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10 Top Tips to Building Out Sales at Your Enterprise Software SaaS

Every Founder and CEO faces challenges growing their companies. They’re often overwhelmed and unclear about how to navigate the growth path. They want to be certain and clear about how to gain control of their sales growth and increase revenues in a scalable and predictable way.


Here are 10 key tips to consider when building out enterprise sales for SaaS software and services.


1 – Product-Market Fit


The most common scenario I run into is a Founder/CEO whose company has either experienced some sales initial success, or they’ve been around for a while, but sales growth has been flat or very slowly trending upward.


Deals often take a lot of effort to close and their sales cycles are loooooong.

When the product-market fit is good customers will pull you into their business.


Customers won’t need to be convinced that need you. It’s much easier to sell your solutions when customers are pulling you in instead of you working hard to convince them to buy.


If customers aren’t pulling you into their business keep working on Product-Market fit.


2 – Don't Sell Tools, Solve Business Problems


I don’t agree with most legacy sales wisdom but one nugget that I believe is true is that people don’t buy drills, they buy holes.


Enterprises can be approached top-down or bottom-up. The bottom-up strategy is used effectively by companies such as Slack, at least in the beginning, by offering a low-cost solution to individuals or groups who then drive adoption throughout the company.

Many enterprise solutions don’t fit this model, especially for core operational software like inventory or data solutions which means some form of the top-down approach is required.


In enterprise sales, people buy outcomes. Enterprises buy solutions to make business problems go away.


If you want to win more deals faster stop making and selling tools that solve technical problems and build solutions to business problems.


Is Zoom just a video conference solution or does it enable businesses to increase revenues and reduce costs without requiring people to be in the same place?


Business problems are a huge lever. If the problem is big enough it creates awareness, motivation, and urgency for your customers to decide which you can use to shorten the sales cycle.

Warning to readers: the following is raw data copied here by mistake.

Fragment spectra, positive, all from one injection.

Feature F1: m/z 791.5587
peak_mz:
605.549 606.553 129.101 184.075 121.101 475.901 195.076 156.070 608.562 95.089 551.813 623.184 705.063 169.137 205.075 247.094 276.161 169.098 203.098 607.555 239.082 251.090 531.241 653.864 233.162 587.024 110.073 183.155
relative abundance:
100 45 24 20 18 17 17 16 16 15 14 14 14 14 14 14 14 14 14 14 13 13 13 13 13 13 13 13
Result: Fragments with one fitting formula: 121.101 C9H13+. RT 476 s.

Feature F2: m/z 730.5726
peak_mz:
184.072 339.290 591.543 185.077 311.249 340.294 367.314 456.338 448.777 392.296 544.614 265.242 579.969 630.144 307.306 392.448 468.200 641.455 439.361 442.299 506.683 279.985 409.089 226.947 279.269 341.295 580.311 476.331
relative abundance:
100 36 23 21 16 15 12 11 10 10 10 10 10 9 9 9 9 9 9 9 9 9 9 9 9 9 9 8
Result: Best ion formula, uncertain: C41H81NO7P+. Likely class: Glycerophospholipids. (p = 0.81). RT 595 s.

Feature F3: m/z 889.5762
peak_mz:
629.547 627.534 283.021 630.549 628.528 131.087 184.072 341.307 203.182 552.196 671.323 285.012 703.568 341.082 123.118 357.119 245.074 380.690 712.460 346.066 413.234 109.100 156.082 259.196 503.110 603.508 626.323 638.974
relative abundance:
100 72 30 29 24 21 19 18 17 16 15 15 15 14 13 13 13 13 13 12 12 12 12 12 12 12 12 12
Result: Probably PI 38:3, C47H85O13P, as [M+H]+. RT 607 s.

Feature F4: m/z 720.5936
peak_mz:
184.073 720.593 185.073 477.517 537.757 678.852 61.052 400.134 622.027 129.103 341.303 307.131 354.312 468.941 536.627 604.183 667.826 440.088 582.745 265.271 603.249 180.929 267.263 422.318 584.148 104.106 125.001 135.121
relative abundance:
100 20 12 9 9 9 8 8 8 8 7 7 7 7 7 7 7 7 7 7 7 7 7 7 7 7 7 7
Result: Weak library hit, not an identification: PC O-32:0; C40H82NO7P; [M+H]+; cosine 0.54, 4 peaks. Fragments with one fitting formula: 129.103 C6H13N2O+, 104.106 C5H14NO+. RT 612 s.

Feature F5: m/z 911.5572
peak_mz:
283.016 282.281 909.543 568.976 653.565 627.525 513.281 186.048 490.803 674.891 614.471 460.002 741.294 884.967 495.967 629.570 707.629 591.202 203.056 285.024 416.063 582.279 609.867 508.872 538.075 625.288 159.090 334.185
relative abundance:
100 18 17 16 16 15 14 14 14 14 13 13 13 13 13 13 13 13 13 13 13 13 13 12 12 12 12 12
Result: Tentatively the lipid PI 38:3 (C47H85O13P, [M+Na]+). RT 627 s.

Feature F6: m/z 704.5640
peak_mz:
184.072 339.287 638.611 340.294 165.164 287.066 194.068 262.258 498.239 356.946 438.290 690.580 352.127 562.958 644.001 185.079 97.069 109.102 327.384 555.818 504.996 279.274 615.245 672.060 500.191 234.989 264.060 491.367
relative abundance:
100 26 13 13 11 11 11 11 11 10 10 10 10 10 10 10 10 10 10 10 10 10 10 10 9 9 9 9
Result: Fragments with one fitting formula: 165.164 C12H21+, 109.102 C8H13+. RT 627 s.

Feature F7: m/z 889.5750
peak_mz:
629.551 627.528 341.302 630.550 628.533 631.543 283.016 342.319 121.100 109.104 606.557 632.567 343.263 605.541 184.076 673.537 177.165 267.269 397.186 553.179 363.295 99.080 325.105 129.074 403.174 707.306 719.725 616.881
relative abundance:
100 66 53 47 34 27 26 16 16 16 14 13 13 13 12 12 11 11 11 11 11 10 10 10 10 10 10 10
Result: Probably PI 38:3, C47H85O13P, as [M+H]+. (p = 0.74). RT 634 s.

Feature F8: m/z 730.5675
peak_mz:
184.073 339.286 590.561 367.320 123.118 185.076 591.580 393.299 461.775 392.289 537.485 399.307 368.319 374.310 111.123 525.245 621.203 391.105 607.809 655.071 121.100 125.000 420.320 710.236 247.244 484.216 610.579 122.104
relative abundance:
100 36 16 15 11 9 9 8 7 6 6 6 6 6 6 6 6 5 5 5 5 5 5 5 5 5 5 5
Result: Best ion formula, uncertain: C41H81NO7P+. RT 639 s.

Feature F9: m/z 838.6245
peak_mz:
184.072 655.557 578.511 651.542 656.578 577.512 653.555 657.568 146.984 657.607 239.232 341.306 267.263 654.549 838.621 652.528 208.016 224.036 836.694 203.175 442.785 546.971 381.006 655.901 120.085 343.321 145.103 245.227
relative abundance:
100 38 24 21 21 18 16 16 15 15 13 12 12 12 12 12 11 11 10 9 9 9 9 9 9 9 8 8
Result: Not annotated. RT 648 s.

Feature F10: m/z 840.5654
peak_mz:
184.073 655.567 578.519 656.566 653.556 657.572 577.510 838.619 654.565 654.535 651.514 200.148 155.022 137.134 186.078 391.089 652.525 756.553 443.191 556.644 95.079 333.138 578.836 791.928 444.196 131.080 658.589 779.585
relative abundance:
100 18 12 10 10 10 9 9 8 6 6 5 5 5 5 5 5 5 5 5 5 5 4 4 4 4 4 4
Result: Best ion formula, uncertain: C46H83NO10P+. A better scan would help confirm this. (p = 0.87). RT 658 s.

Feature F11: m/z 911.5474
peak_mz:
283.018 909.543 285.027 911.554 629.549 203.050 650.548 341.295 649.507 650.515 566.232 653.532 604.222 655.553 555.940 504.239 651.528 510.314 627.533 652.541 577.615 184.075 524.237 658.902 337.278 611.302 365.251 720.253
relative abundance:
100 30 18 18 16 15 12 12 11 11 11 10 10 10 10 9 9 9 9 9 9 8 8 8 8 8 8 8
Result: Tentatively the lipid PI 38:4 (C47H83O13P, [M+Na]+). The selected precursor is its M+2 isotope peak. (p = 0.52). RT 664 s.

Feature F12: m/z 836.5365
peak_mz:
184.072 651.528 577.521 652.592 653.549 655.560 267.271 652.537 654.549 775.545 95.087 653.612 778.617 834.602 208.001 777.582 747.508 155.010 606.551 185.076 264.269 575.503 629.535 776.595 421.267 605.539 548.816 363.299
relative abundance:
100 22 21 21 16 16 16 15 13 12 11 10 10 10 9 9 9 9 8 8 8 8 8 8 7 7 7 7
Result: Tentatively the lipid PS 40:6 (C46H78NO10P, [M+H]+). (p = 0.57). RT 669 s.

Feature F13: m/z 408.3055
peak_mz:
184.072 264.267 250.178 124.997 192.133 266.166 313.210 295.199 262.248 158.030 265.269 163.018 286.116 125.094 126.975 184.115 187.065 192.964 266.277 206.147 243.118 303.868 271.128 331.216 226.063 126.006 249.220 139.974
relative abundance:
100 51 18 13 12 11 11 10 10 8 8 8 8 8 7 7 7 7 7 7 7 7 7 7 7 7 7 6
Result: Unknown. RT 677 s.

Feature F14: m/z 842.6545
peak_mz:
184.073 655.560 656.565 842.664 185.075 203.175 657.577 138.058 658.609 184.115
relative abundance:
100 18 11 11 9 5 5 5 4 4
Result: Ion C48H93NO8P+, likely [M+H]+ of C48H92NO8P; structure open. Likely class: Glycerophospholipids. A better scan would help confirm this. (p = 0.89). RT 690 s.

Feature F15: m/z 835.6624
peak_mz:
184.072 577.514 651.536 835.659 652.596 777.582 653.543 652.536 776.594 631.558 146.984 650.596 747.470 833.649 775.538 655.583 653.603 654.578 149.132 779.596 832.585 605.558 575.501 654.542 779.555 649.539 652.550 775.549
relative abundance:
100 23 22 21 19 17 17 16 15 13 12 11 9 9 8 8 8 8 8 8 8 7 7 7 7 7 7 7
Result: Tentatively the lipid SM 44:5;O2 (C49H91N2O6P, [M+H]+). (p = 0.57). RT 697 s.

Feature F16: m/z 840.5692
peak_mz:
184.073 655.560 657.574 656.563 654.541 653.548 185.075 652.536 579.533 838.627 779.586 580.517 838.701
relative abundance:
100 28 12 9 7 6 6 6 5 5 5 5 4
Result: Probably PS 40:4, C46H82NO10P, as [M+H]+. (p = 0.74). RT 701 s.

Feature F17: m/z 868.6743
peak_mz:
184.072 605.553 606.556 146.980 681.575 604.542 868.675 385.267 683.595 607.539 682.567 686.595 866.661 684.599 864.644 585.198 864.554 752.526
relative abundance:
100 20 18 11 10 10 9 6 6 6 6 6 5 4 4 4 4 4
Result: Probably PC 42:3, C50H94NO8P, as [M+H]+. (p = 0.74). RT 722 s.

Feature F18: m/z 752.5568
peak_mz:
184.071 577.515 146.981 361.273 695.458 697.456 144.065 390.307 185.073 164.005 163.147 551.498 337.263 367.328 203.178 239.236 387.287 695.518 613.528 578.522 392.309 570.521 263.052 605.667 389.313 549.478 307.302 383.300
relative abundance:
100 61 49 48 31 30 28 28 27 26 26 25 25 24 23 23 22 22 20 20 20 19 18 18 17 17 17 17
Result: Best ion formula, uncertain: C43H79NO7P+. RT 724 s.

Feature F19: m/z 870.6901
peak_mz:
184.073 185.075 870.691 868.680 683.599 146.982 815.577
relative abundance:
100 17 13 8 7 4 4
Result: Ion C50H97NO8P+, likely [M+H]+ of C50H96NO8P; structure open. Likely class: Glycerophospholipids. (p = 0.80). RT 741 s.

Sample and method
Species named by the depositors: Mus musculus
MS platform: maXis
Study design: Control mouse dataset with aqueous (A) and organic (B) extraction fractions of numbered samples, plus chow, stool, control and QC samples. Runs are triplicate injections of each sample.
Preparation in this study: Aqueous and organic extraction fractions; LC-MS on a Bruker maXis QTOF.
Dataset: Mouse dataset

The other great thing about business problems is the people who need them solved can create the budget. Often the people who buy business tools need approval from other people in the organization. Not always, but often, people in companies who buy business solutions have the authority to create the budgets they need to get things done.


The best solutions to business problems that have a storyline that ties the outcome of solving the problem to what could be one of the top 2-3 company initiatives.


When your solution is tied to achieving a company’s most important initiatives the CEO will be on your side and interested in the success of your solution.


With your customer CEO on your side, your deals will move faster, and your close rates will go up!


3 – Customers Buy for Their Reasons, Not Yours


One of the most effective ways to grow sales is to both see your customers' issues from their perspective and talk to them about their issues from their perspective, not yours.


This is one of the most difficult things most of us will ever have to do but if you can figure it out and stick with it until you get there it’s powerful and the effects at times can seem almost magical.


Why is this?


Enterprise buying decisions are made by people, not the “Enterprise”. As people, we’re all stuck in our heads thinking mostly about the problems in their personal and professional lives.


People pay attention to their own personal, professional, and company problems that need to be solved.


Spend your time, energy, and money helping your customers solve THEIR problems and they’ll pull you into their deals and stay engaged.


4 – Personas


Finding and winning new customers is largely about presenting:

The right messages . . .

To the right people . . .

At the right time.


The right messages are about the top 2-3 key business problems you solve the outcomes for the business when you’ve solved them.


The right people are the ones who care or are impacted directly by the business problem, can CREATE the budget to solve the problem, and have either the political savvy or authority or both, to put your solution into play and ultimately get it implemented.


The right time is when they’re feeling the impact from the problem or better you’ve made them aware of potential issues and are saving them from the consequences of not solving the problem.


How do you create customer personas?


The “best” way is to talk to your prospective and current customers and identify their problems and understand their decision processes. Whole books have been written about this.